* PHPList – this is what we use for sending FREE eflyers to our contacts. Didn’t install it myself, lots of little issues and not the most user-friendly interface… but did you hear me say free?

* For those trying to optimise their website – find out what your customers are searching for with the Google keyword tool.

* Translation. Enough said really.

* Centering text and images. I must have found it tricky, as I have saved this in my favourite pages!

* Making a fab Facebook fanpage (might be out of date now) and using FBML to create a landing page for your Facebook mini-site. Not as hard as it seems.

* And check out Social Mention as a potential way to find out what people are saying about your company.

These are all sites that I have used myself, but I am not an actual expert… so feel free to leave comments as to what was good, rubbish or a wee bit helpful. And links to other useful places will be greatly appreciated as I continue on my educational journey through the web-development morass.

Are You Being Served (Nicely)?

As an antidote to my slightly negative last post, this entry is intended to highlight some examples of great customer service, experienced recently and filling me with hope…

The lovely people at John Lewis are a fantastic place to start. I don’t know if its just the sort of people who associate themselves with the John Lewis brand and therefore want to work there, or the fact that every employee owns shares in the company (and therefore has a vested interest in the success of it), but the service there is truly excellent.

When my parents recently ordered a sofa for their new house, delivery took far longer than anticipated. This left them, rather obviously, with nowhere to sit. So, by way of apology for the delay, John Lewis offered them a “stand-in” leather suite while they waited, free of charge. Not every company can afford to be so generous, but it is something to bear in mind – what problem does your product solve for the customer? If it is not solving it very well, how can your company solve it (better, or in the meantime)?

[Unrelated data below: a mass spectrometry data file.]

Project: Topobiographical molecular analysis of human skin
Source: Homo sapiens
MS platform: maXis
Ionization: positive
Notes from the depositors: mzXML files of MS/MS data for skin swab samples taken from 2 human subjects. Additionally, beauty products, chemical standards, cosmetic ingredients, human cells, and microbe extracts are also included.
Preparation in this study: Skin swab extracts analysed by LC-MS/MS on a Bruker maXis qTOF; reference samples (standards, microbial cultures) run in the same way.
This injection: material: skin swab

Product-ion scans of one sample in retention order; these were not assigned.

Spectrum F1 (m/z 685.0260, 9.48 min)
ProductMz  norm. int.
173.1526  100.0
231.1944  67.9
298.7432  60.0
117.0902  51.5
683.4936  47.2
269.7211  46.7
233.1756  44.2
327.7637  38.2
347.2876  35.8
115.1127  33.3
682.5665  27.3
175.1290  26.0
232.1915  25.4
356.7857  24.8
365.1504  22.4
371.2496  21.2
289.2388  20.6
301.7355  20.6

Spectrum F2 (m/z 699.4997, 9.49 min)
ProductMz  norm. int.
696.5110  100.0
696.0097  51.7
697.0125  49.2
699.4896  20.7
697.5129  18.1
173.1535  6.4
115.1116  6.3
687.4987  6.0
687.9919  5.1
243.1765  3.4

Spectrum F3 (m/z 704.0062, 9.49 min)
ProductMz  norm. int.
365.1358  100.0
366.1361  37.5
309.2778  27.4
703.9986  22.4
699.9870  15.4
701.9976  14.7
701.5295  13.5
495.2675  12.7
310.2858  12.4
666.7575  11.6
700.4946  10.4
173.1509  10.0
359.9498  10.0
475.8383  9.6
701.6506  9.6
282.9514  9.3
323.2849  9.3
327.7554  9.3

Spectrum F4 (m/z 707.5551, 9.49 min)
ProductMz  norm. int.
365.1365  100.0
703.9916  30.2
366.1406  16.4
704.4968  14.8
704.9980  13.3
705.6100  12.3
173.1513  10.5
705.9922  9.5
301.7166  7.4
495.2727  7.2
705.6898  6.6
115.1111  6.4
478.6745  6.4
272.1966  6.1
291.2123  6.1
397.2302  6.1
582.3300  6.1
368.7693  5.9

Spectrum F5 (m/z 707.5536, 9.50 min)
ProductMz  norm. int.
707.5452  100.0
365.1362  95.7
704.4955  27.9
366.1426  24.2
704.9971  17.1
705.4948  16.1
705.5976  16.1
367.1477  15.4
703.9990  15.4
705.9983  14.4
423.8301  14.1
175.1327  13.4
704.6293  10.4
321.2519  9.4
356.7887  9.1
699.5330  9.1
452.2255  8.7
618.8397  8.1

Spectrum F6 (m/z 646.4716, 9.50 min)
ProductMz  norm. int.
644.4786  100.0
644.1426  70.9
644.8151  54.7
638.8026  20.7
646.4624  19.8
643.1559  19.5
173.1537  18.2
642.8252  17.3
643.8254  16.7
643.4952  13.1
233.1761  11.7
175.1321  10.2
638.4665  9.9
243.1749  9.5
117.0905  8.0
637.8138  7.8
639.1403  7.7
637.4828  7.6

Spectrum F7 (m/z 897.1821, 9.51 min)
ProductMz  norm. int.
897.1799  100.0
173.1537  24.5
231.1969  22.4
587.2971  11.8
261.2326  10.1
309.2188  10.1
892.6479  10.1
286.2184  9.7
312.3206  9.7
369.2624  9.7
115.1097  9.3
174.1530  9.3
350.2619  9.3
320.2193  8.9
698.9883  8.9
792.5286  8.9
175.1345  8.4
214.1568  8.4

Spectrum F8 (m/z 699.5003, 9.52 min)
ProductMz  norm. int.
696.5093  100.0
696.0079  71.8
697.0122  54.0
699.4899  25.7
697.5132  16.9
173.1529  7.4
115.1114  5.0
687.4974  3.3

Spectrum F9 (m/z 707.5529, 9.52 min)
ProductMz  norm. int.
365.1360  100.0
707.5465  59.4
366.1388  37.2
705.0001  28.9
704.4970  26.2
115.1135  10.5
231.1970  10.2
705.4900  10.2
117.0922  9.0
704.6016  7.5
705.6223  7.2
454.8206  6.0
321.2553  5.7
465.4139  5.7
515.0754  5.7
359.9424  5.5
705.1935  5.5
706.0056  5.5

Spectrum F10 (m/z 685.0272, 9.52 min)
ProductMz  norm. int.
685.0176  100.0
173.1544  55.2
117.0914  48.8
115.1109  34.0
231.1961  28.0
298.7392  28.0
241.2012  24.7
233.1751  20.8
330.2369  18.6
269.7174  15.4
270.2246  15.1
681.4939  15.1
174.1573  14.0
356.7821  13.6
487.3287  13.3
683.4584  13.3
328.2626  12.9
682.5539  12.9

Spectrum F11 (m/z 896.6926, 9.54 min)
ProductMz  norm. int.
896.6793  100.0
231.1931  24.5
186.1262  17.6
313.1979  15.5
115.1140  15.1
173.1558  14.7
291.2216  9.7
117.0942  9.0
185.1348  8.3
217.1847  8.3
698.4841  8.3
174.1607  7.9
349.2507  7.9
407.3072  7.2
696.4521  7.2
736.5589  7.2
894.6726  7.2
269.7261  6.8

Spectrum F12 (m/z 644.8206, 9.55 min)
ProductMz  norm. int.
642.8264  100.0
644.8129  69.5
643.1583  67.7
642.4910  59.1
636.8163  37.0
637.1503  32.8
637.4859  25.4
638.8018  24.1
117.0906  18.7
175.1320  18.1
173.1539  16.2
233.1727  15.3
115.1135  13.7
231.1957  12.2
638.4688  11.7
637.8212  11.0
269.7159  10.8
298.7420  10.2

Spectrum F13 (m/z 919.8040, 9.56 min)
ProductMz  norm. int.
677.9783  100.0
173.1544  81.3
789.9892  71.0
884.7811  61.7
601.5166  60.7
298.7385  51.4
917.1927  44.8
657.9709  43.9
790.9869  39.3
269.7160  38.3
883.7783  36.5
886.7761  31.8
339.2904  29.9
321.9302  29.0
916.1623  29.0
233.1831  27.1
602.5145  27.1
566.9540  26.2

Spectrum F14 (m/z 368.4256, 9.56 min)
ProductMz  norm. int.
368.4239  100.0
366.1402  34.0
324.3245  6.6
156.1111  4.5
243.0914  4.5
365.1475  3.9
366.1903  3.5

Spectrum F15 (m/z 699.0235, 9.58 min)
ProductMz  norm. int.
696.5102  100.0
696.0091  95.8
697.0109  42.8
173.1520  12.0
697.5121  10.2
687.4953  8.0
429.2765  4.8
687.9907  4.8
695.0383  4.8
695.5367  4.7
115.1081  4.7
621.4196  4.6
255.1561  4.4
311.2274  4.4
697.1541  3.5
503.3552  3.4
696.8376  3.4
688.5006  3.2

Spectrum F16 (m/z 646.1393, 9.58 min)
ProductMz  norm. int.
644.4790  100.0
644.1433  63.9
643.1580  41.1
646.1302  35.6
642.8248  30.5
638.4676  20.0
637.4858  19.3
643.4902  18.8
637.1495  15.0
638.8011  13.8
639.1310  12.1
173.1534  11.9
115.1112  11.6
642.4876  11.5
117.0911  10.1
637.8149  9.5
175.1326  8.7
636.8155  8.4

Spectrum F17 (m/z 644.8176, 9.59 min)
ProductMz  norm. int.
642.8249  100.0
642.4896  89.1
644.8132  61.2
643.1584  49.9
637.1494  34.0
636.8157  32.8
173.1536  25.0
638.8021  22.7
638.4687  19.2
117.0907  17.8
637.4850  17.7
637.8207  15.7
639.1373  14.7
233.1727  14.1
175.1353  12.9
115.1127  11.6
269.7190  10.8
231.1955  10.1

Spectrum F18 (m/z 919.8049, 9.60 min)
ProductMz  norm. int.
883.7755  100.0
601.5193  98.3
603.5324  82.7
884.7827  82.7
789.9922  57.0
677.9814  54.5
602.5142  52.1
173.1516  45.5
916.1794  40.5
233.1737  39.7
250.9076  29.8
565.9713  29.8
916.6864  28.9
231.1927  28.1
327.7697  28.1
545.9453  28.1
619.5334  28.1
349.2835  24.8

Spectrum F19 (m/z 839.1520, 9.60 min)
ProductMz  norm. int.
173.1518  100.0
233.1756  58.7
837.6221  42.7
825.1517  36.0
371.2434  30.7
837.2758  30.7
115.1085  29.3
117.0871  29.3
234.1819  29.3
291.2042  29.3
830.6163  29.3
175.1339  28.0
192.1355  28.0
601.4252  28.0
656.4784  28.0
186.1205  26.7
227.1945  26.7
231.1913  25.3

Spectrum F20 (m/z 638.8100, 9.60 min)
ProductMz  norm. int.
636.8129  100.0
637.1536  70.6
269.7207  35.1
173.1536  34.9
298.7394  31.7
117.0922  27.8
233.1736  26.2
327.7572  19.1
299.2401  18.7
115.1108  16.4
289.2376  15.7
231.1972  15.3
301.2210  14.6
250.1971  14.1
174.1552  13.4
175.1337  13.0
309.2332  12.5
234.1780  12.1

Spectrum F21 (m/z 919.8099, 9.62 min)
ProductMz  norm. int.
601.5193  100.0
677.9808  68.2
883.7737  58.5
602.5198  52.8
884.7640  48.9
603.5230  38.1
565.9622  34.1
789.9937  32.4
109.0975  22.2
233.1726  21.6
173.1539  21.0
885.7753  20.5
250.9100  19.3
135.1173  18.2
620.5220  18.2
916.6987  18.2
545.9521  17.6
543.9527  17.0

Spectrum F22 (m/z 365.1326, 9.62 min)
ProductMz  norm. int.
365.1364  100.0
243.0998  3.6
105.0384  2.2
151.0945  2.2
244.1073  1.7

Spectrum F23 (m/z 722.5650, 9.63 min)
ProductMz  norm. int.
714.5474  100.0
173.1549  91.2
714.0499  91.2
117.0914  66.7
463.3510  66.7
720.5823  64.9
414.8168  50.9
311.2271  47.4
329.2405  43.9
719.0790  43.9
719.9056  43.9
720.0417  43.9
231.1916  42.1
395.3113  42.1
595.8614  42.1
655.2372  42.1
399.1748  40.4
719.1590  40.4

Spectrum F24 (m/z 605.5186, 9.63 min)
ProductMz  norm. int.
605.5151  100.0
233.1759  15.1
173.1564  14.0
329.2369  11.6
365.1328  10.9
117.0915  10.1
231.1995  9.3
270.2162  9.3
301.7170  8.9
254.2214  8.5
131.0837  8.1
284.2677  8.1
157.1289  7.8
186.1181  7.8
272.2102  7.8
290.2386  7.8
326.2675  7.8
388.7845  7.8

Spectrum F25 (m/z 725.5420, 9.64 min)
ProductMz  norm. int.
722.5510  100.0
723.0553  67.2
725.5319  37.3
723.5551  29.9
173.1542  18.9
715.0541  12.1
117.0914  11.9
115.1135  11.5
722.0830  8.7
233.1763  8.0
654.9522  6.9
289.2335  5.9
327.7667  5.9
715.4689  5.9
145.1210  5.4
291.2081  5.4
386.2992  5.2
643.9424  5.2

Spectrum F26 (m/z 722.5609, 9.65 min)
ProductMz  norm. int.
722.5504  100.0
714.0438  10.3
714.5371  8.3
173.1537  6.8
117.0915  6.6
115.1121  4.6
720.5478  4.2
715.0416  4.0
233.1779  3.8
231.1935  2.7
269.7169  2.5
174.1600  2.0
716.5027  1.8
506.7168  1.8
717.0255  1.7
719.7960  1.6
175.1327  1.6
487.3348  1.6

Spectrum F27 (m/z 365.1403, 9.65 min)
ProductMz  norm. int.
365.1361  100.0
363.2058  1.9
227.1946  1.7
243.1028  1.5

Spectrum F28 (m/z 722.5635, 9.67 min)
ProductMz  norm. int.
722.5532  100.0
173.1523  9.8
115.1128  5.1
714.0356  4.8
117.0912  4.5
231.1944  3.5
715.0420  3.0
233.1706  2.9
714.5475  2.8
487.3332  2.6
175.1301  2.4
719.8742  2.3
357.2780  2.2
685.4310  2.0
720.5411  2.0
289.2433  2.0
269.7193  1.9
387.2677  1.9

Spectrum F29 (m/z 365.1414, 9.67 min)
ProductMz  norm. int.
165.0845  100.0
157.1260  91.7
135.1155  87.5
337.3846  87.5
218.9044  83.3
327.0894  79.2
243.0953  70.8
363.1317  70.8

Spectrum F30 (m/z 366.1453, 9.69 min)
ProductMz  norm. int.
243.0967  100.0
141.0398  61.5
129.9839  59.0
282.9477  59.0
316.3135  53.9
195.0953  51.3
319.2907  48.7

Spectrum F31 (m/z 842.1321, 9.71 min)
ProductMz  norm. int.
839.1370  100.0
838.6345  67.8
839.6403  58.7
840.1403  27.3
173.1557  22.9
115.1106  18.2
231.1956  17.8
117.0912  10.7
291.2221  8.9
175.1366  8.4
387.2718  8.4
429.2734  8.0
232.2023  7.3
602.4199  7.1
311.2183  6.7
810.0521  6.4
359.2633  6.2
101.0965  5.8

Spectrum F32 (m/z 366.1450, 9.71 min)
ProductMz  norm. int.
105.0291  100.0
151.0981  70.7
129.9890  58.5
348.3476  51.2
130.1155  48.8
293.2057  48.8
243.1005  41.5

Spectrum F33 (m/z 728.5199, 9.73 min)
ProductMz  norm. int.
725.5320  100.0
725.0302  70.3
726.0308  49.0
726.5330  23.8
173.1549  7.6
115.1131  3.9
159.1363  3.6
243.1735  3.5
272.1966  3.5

It is providing excellent PR, as my parents are telling all their friends the story – usually when they compliment the nice leather suite which my parents are not keeping!

Another nice thing to see is a bit of up-close, personal, engaging (and charitable) salesmanship. I was fortunate to be at networking/charity event recently and there was a great demonstration provided by the lady at Temper Chocolates, who makes the best hot chocolate in Glasgow (and it has been said by others.) The demonstration and information was given informally and warmly, and that personal touch is what will make people want to support this business and give it custom. (Along with the other stalls, she also donated some of the profits to the charity of the night, Women’s Refuge in East Dunbartonshire. How nice.)

Another company with a stall at the event was Sparkle Candy jewellery, who again had the opportunity to give their business a “face” and encourage people to support it. I did. I bought some lovely pieces from their website after being handed a flyer offering free delivery – these little pushes do work when you are already engaged with the company! I received real emails from real people during the purchasing process (which may need to be ironed out a little), and this definitely enhanced my overall opinion of small, successful, growing, local and generally nice company.